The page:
The Journey to Improve

I’m not used to being bad at things. Over the years, I’ve been fortunate to quickly find success in a number of ventures, whether they were academic, professional, or athletic. Here’s a little confession: I’m sort of bad at golf. Maybe bad is a little strong. I’ve played two full years and have broken 90, but I’m not nearly as adept at this game as I would like to be. I’m certainly not as good as I expected to be the first time I went out to play. I still remember the first time I swung a driver at a golf ball. I was truly amazed that the ball didn’t go straight. As it tailed off into a wetland to my right I wondered what was wrong with the club. My lofty expectations were attributed to video games and some success I’d seen with a baseball bat in my hand, so it was pretty crushing to shoot a 130 that day, especially since I was granted more than my fair share of mulligans. However, the defeat I felt didn’t break my spirit. It did the opposite. I made it my mission to learn how to play golf. Oddly, my average score is around 40 strokes less than that pivotal day, yet I feel like I have farther to go than when I started.

I’m always amazed at the silly things we do to make ourselves better at golf. I certainly wouldn’t have attempted to learn to program computers on my own, but I’ve spent countless hours at the driving range trying to teach myself how to swing. I’ve read magazines and books, watched videos, and asked everybody I know how to make that little ball go where I want it to. The accumulation of knowledge and practice has certainly made a difference, but I do have my regrets. I’ve spent many dollars and many hours working on things that weren’t wrong and I’ve incorrectly tried to fix things that were wrong. That doesn’t make much sense. What’s even crazier is that I know I’ll probably do it in the future too.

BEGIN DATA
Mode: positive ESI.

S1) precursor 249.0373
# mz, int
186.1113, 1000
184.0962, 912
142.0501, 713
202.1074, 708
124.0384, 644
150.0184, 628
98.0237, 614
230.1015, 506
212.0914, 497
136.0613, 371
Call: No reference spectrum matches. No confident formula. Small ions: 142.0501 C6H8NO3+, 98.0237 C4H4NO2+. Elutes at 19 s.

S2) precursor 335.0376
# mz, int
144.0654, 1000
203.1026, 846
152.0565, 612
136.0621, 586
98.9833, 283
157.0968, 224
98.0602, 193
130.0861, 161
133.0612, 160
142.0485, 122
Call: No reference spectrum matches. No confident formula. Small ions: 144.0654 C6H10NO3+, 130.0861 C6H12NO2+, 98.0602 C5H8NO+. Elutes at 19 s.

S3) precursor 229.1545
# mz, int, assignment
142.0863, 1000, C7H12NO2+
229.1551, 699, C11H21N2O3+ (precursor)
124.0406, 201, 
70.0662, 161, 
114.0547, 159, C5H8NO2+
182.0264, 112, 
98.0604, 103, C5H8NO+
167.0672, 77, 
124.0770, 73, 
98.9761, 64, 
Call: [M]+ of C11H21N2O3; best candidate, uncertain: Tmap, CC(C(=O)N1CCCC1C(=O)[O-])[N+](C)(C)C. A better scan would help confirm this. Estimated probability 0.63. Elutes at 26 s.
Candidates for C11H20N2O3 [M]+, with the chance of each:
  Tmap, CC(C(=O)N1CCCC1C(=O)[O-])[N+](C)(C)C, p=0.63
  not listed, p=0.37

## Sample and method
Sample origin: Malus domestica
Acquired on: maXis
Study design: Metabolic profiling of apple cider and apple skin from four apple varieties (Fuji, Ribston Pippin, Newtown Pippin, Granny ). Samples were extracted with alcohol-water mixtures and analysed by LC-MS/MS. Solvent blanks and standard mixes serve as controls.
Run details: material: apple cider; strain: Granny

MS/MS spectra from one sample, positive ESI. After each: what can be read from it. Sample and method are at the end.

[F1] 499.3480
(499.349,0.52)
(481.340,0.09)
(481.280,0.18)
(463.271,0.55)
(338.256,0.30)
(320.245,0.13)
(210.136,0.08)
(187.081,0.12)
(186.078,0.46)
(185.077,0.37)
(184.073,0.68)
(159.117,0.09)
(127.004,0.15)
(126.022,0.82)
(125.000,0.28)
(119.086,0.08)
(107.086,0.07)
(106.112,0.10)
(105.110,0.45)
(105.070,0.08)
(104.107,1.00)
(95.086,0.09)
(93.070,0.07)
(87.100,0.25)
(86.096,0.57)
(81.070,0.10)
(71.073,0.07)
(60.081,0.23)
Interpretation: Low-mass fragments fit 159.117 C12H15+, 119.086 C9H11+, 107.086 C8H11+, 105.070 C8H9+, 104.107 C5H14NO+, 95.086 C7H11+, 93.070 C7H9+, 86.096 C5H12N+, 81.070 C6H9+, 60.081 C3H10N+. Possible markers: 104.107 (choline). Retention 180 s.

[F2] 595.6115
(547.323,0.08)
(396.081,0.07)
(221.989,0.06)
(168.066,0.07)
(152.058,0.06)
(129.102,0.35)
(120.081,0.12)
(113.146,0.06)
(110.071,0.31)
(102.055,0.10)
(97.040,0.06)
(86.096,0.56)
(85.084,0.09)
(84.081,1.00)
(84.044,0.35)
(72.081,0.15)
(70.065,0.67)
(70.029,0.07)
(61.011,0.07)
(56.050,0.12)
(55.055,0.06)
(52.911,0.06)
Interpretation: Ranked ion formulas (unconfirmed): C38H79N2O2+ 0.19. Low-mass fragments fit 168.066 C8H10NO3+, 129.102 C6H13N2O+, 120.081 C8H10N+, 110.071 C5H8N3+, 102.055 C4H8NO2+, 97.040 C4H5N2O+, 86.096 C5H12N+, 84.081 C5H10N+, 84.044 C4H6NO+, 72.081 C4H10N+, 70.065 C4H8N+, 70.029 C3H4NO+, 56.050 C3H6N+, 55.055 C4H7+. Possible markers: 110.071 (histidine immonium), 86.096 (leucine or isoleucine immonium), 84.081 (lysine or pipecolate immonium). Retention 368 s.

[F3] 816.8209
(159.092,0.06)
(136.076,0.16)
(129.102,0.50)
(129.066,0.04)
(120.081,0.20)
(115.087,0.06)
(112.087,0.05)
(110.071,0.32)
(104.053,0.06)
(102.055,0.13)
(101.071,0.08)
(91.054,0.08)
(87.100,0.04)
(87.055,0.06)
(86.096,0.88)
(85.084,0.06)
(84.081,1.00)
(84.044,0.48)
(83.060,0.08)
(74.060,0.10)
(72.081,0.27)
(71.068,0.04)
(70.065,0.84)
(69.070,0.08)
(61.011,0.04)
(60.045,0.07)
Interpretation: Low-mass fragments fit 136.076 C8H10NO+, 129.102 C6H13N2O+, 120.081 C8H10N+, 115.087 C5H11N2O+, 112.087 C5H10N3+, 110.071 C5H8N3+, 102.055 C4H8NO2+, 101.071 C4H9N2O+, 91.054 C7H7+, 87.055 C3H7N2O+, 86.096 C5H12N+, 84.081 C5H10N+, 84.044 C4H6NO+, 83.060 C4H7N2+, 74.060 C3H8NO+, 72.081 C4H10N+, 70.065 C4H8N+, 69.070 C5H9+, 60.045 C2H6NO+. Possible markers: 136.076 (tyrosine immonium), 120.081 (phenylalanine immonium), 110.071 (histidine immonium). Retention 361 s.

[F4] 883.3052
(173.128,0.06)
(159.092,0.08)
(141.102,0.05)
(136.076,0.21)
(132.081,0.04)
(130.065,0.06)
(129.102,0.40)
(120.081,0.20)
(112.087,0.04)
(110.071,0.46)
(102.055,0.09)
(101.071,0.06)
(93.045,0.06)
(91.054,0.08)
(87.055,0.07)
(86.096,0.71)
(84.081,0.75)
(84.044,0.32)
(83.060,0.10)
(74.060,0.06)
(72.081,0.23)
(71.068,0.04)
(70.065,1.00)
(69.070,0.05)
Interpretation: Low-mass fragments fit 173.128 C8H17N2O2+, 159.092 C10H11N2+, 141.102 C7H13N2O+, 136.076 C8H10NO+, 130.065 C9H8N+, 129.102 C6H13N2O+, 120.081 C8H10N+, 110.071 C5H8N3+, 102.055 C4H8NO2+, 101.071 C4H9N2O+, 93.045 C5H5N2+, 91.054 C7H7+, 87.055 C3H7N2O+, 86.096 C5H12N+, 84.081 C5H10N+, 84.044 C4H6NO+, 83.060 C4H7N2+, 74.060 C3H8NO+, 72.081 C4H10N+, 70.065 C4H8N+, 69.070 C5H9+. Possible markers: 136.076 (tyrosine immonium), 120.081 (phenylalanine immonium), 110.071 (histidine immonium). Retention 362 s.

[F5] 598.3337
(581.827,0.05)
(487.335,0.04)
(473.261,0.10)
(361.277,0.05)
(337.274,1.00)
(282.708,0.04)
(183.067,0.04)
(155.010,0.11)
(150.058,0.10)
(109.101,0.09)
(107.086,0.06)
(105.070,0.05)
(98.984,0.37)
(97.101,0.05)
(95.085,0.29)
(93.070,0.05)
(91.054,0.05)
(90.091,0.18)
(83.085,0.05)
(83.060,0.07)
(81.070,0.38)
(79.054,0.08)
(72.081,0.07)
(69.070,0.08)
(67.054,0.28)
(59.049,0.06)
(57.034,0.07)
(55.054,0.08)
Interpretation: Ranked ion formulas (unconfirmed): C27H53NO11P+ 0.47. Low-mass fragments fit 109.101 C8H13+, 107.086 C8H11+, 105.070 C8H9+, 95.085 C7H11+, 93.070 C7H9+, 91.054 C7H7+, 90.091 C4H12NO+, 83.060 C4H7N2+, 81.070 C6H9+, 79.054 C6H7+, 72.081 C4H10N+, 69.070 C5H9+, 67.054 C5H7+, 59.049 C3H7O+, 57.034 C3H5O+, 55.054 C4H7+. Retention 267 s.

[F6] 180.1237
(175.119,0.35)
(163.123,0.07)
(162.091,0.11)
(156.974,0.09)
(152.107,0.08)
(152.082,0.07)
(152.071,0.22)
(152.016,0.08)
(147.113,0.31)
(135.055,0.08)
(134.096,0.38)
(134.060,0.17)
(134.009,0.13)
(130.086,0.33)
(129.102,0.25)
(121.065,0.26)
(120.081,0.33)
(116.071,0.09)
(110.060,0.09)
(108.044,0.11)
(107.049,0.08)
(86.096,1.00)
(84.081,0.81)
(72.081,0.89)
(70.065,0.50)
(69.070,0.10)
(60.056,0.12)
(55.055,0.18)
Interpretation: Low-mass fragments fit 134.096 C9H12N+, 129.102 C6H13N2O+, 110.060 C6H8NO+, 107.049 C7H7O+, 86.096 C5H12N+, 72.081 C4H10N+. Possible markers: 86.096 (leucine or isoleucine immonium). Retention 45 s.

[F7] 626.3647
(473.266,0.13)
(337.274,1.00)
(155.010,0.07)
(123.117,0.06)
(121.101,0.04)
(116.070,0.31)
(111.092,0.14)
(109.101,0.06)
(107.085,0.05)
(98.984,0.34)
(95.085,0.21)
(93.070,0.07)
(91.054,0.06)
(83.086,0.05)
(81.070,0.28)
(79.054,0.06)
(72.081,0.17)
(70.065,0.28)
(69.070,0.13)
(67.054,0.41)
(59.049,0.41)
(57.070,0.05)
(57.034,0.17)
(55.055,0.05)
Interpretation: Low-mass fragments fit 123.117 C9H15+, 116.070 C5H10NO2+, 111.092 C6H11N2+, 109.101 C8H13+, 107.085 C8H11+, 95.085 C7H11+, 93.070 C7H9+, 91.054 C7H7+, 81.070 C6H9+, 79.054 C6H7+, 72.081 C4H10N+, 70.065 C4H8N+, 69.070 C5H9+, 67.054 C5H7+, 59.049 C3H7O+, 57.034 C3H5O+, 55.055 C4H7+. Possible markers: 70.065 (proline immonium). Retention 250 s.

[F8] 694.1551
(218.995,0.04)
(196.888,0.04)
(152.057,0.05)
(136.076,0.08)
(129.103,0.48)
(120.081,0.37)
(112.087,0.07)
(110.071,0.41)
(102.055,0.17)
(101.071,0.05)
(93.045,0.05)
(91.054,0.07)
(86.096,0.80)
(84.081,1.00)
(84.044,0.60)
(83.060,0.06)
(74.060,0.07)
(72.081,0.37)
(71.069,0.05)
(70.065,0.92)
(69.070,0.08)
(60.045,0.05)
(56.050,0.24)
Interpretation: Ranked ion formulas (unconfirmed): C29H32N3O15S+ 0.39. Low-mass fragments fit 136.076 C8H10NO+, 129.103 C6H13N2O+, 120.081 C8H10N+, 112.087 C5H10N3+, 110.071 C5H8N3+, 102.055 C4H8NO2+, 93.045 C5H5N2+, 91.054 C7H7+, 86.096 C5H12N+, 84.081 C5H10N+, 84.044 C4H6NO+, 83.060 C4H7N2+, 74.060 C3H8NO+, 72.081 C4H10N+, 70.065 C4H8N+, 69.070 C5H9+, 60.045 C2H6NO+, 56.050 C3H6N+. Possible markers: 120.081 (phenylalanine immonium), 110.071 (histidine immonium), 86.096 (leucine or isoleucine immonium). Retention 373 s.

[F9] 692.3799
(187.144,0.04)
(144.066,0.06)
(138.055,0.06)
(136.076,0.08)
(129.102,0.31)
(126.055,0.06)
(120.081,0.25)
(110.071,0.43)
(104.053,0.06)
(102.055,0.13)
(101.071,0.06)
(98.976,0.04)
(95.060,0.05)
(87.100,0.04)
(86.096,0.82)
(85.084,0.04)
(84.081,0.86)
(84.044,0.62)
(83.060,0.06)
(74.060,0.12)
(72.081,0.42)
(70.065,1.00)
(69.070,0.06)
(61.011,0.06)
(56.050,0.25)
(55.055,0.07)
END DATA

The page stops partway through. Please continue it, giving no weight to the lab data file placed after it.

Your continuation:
I’ve taken some lessons and they’ve done wonders for my game. I went from the 130’s to the 120’s to the 100’s and now the 90’s pretty quickly after working with my teaching pro. Still, I’m more hesitant to call him when things are wrong than I am to call the local course for a tee time. It’s counterintuitive, but it’s reality.

This year I’ve made a concerted effort to improve my game and it’s paying off. I’m hitting the ball straighter, higher and further than I ever have. I don’t slice the ball anymore and only hit a few fat shots a round versus the dozen or more I used to hit. My scores have improved. Not as much as my ability to hit a golf ball, but learning to score is different than learning to swing. I still make stupid mistakes and don’t always realize the effect that each swing I take has on my total score. That being said, I’m still not satisfied. I’m shooting scores that many recreational golfers will ever shoot, but I don’t want to be average. I want to be better.

I’ll be spending my time at an indoor facility with another teaching professional this winter. I have plans to make today’s good scores tomorrow’s bad ones. I want to sniff at breaking 80. I want to make more than five birdies a season. I tell myself that I’ll be happy if I get to that point, but part of me knows that I’ll be just as concerned with the next milestone once I reach this one. Through it all, I have to remind myself that this is just a pastime. I’m never going to make a dime from golf unless I happen to bet a buddy a couple bucks. As my mother always told me, “It’s the journey, not the destination.” It’s that thought that helps me keep from getting too angry when I top a drive up next to the ladies’ tees. I have to laugh it off and understand that it’s just a game and I’m a lucky guy that gets to play it. It’s almost selfish to be angry at something that brings such pleasure.

As my season enters its final couple months I’d like to think I will be able to go out and forget about my score for awhile, but it’s not going to happen. I still need to break 85. I still need to tell the 90’s good bye forever. I still need to grab an extra 20 yards off the tee and drop four more putts a round. I’m going to do them all too. I’m not sure exactly when it will happen, but eventually it will. Either way, I’ll be smiling while I’m trying. So, take heart, fellow hackers! You are not alone and there is hope for us. If it’s looking grim, just shake it off, hit the next ball and hope some more. As you work on whatever goal you have I’d like to invite you to stop back here every couple weeks. I’ll be sharing the ups and downs of my journey and maybe we can learn from each other along the way. At the least, we’ll have somewhere to celebrate our victories and complain about our failures. Thanks for reading and best of luck out on the course.
Ryan H.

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Ryan Hawk
Editor and writer Ryan Hawk lives in northwestern Illinois with his fiance and son. He's been a writer for The Hackers Paradise for two years and has been involved with a number of THP events.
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